- SuMed hasn't taken Iran oil since sanctions ended in January
- Pipe transports oil across Egypt from Red Sea to Mediterranean
Egypt and Gulf Arab crude producers have yet to let Saudi Arabia’s regional rival Iran resume oil shipments through a pipeline they operate to supply customers in Europe and the Mediterranean Sea region, more than a month after international sanctions against Iran were lifted.
Arab Petroleum Pipelines Co., which operates the link known as SuMed, is still reviewing terms of the agreement that removed sanctions on Iran in January, according to a company official. The operator is seeking to ensure Iran complies with sanctions regulations before resuming oil shipments halted since August 2012, said the official, who asked not to be identified, citing company policy.
Egyptian General Petroleum Corp. owns 50 percent of SuMed, which connects the Red Sea with the Mediterranean. State-run Saudi Arabian Oil Co., known as Aramco, owns 15 percent of the link; International Petroleum Investment Co. of the United Arab Emirates, 15 percent; three Kuwaiti companies, 15 percent; and Qatar Petroleum, 5 percent, according to SuMed’s official website.
Iran is seeking to rebuild its energy industry after shedding sanctions that choked off growth and foreign investment. Last month the country loaded its first cargoes destined for European buyers since the removal of sanctions. Political friction between regional powerhouses Iran and Saudi Arabia, backed by its Gulf Arab allies, has intensified their battle for oil market share.
One of those vessels, the Atlantas, a very large crude carrier chartered by Total SA of France, loaded at Iran’s Kharg Island last month and is rounding the Horn of Africa on its way to Europe, according to ship-tracking data compiled by Bloomberg. Another oil tanker, Distya Akula, has been anchored at the southern approach to the Suez Canal since Feb. 24 after loading at Kharg.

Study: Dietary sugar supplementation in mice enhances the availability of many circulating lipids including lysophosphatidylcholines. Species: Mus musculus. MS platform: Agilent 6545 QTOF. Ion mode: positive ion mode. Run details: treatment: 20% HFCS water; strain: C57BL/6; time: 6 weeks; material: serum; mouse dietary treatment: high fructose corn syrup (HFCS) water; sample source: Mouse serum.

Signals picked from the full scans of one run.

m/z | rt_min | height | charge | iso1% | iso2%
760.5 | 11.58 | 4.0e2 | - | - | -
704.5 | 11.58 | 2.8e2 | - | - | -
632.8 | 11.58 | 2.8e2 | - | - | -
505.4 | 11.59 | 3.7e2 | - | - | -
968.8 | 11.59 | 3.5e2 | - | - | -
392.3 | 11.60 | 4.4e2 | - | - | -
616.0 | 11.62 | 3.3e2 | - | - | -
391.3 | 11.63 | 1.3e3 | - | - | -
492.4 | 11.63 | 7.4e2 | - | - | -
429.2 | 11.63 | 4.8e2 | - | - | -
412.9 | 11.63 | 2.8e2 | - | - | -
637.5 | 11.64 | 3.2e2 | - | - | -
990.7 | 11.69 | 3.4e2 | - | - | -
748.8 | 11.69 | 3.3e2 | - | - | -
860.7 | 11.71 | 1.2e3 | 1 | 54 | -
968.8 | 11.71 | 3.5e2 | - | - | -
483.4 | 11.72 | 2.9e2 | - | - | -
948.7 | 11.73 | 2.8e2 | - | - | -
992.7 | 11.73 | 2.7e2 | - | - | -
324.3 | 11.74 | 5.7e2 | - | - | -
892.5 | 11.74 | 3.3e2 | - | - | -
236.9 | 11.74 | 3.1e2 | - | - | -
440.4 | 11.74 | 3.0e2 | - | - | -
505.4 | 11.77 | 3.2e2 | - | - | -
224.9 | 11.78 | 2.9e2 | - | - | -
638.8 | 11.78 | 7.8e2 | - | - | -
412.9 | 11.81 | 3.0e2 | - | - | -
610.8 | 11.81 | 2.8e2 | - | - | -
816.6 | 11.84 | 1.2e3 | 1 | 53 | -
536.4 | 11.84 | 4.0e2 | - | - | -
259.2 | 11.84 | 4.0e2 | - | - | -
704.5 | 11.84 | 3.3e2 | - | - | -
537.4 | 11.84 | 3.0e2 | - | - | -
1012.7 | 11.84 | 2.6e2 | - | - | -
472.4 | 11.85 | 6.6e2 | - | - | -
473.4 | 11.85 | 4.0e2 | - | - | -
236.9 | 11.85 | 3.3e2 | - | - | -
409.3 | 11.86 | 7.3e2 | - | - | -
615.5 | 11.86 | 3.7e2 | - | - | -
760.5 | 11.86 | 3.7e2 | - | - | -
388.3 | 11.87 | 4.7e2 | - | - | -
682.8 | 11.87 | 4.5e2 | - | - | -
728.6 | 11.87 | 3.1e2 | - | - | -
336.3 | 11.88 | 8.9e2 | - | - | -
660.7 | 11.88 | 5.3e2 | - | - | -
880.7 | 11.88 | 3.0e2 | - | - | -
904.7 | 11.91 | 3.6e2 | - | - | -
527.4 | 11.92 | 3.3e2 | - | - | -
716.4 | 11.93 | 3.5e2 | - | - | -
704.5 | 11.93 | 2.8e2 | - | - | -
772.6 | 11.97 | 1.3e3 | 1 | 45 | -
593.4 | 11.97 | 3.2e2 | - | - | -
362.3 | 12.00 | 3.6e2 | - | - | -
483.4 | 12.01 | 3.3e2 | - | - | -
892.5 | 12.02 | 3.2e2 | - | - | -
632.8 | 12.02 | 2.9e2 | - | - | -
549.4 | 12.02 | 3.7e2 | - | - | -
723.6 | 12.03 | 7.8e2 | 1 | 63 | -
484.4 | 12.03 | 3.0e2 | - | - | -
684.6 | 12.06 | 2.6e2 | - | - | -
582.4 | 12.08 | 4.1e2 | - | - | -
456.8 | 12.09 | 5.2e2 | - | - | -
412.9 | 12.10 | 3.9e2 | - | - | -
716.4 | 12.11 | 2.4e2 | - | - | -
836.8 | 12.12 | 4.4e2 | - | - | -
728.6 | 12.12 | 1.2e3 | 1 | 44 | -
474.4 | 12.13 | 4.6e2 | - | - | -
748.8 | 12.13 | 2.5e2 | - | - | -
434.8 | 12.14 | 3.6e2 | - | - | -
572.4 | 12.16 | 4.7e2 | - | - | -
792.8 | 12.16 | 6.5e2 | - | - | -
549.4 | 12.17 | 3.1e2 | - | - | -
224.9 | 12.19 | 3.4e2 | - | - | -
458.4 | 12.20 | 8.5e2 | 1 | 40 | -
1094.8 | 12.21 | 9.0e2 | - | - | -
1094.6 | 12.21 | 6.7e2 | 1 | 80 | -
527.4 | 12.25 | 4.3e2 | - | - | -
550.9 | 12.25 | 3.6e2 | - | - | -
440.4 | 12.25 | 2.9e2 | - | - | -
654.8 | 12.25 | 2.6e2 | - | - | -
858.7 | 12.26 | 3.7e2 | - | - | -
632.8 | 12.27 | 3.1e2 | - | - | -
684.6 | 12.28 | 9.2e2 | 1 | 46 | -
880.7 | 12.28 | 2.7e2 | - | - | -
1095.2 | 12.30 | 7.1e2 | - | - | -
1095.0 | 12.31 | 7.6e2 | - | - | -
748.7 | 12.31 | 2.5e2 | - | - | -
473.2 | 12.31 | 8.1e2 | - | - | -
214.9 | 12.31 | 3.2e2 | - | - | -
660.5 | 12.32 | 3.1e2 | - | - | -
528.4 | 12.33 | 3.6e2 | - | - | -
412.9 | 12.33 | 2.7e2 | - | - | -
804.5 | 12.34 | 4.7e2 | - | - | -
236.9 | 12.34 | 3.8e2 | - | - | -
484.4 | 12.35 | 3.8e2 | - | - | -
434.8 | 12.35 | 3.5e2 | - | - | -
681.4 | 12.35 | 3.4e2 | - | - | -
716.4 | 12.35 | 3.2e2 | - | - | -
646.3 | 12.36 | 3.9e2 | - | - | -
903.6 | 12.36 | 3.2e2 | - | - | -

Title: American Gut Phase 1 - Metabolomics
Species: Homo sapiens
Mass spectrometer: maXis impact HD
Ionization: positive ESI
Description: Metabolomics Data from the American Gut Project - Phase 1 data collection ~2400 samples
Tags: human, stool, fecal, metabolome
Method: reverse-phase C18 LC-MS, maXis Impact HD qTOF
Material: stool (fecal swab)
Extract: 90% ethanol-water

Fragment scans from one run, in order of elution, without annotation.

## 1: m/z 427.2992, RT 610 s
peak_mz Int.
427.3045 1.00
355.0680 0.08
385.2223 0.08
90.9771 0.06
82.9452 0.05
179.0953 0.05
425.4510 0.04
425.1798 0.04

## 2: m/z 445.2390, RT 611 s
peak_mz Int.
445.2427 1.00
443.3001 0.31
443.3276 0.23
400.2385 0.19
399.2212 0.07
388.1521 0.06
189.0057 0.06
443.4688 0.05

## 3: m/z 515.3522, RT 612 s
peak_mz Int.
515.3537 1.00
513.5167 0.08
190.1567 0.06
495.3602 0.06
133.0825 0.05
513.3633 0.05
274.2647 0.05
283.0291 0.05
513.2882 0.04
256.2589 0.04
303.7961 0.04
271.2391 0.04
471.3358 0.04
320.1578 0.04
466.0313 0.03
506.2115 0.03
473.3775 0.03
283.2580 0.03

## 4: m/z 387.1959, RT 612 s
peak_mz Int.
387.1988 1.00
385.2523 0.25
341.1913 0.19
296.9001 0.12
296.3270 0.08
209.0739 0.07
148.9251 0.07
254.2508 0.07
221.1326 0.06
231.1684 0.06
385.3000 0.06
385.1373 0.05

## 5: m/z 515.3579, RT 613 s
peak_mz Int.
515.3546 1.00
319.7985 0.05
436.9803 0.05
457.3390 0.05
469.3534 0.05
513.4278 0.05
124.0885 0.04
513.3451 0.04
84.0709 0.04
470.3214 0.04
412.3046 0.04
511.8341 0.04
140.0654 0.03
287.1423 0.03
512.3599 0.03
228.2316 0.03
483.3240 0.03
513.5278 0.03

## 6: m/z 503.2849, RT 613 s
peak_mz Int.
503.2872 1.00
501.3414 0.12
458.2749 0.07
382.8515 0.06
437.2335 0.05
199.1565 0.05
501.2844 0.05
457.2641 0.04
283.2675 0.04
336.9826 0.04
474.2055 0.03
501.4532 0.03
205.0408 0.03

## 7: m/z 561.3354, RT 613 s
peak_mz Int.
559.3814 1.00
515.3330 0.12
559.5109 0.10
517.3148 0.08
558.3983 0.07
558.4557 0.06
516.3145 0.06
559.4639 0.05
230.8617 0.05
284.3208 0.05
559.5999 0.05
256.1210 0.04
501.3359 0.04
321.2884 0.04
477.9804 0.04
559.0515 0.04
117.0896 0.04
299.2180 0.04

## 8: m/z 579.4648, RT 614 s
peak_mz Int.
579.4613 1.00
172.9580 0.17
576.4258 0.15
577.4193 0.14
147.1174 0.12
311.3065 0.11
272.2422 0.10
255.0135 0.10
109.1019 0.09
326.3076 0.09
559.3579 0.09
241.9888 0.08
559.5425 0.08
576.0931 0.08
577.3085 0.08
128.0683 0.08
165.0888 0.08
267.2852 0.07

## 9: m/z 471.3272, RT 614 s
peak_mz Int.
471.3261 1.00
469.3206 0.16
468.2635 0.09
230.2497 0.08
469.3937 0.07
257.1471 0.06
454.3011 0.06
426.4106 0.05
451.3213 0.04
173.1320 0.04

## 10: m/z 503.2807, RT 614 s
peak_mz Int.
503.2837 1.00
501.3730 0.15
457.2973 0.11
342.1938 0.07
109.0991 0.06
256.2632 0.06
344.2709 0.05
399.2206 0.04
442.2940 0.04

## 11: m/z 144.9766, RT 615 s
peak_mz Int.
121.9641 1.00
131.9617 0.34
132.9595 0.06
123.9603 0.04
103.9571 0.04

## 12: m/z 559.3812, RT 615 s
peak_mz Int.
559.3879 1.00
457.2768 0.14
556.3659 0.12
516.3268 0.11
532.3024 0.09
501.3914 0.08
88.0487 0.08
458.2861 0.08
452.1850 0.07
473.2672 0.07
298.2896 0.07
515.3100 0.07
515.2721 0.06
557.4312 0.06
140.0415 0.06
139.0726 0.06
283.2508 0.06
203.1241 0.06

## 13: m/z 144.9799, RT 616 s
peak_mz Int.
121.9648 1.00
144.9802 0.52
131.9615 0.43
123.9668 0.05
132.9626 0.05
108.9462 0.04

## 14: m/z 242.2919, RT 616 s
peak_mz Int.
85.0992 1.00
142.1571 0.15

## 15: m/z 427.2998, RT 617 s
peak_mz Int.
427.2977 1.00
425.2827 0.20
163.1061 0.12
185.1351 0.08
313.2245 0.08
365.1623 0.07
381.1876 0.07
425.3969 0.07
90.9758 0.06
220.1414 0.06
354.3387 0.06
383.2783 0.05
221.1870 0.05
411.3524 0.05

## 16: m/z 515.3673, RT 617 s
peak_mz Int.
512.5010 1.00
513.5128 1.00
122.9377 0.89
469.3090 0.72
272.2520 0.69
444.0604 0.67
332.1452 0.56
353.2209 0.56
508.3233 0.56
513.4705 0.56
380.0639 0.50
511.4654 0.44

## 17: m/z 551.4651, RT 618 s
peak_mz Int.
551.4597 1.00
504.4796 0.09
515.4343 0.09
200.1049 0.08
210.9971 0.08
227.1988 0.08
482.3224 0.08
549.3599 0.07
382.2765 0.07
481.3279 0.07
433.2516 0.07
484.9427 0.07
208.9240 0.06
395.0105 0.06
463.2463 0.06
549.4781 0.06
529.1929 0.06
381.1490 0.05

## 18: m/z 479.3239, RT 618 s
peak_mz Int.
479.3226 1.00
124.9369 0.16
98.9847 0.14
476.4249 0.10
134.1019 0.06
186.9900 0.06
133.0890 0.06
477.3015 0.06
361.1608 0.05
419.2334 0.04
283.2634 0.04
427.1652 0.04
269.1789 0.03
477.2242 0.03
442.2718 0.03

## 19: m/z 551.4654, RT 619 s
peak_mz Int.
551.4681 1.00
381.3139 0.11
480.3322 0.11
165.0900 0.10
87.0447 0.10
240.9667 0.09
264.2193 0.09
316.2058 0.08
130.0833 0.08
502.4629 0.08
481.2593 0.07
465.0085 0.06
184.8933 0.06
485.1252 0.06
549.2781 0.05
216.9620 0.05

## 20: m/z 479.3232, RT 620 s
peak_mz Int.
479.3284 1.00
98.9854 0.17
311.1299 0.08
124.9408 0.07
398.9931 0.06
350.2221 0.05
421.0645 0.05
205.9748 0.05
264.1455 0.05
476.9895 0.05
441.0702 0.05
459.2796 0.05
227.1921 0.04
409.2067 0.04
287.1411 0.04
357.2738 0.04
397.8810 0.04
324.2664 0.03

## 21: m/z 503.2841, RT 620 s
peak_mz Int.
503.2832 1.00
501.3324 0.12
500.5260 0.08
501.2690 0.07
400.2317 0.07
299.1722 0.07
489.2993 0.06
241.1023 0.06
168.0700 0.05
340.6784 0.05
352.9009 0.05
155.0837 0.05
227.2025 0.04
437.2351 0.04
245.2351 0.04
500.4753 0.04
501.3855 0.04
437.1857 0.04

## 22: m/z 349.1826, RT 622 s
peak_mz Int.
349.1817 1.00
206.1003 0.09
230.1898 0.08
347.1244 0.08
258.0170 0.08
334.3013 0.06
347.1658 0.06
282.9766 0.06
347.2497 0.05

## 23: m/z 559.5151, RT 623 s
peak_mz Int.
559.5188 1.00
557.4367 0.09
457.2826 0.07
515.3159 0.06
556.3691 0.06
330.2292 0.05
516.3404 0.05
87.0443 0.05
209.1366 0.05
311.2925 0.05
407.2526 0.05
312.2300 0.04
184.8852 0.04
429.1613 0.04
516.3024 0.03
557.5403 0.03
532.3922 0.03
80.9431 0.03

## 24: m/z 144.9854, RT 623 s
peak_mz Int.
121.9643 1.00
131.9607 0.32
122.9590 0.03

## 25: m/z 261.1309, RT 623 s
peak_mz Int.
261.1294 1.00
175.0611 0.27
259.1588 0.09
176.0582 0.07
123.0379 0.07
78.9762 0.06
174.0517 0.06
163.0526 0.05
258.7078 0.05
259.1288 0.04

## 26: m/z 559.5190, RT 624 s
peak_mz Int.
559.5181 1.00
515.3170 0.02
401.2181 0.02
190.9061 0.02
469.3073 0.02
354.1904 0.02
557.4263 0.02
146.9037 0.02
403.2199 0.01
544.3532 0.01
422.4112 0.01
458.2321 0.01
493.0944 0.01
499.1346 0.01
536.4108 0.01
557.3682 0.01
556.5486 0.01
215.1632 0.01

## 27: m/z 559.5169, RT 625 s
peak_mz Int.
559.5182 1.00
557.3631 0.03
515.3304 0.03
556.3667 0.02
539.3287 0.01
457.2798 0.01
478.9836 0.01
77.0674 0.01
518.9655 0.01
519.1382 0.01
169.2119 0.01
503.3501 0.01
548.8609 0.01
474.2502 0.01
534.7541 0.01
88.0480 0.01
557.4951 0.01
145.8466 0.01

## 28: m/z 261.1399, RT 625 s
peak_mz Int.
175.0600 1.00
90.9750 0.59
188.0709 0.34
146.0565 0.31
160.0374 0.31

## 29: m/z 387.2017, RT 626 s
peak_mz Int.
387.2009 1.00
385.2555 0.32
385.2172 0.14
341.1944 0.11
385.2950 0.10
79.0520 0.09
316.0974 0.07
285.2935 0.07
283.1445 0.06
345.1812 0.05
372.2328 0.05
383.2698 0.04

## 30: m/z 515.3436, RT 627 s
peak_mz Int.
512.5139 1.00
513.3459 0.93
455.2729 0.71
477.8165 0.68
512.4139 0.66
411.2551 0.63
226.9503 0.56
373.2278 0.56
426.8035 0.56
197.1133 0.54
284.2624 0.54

SuMed provides an alternative transit route for oil cargoes from the Gulf region to the Mediterranean that are too large to be shipped through the Suez Canal. The tankers can use the SuMed pipeline to transfer some of their oil, thus lightening their loads for passage through the canal.
Officials in the international marketing department of National Iranian Oil Co. weren’t available for comment on the pipeline after business hours in Tehran.
Iran plans to increase its output by 1 million barrels a day this year. Daniel Yergin, vice chairman of energy consulting group IHS Inc., estimates the country will add 400,000 to 600,000 barrels a day, without specifying a date.
“There is lots of talk about investment in Iran,” Yergin said Thursday at a conference in Abu Dhabi. “We think companies are going to be very cautious because of Iranian politics, and Iranian decision making.”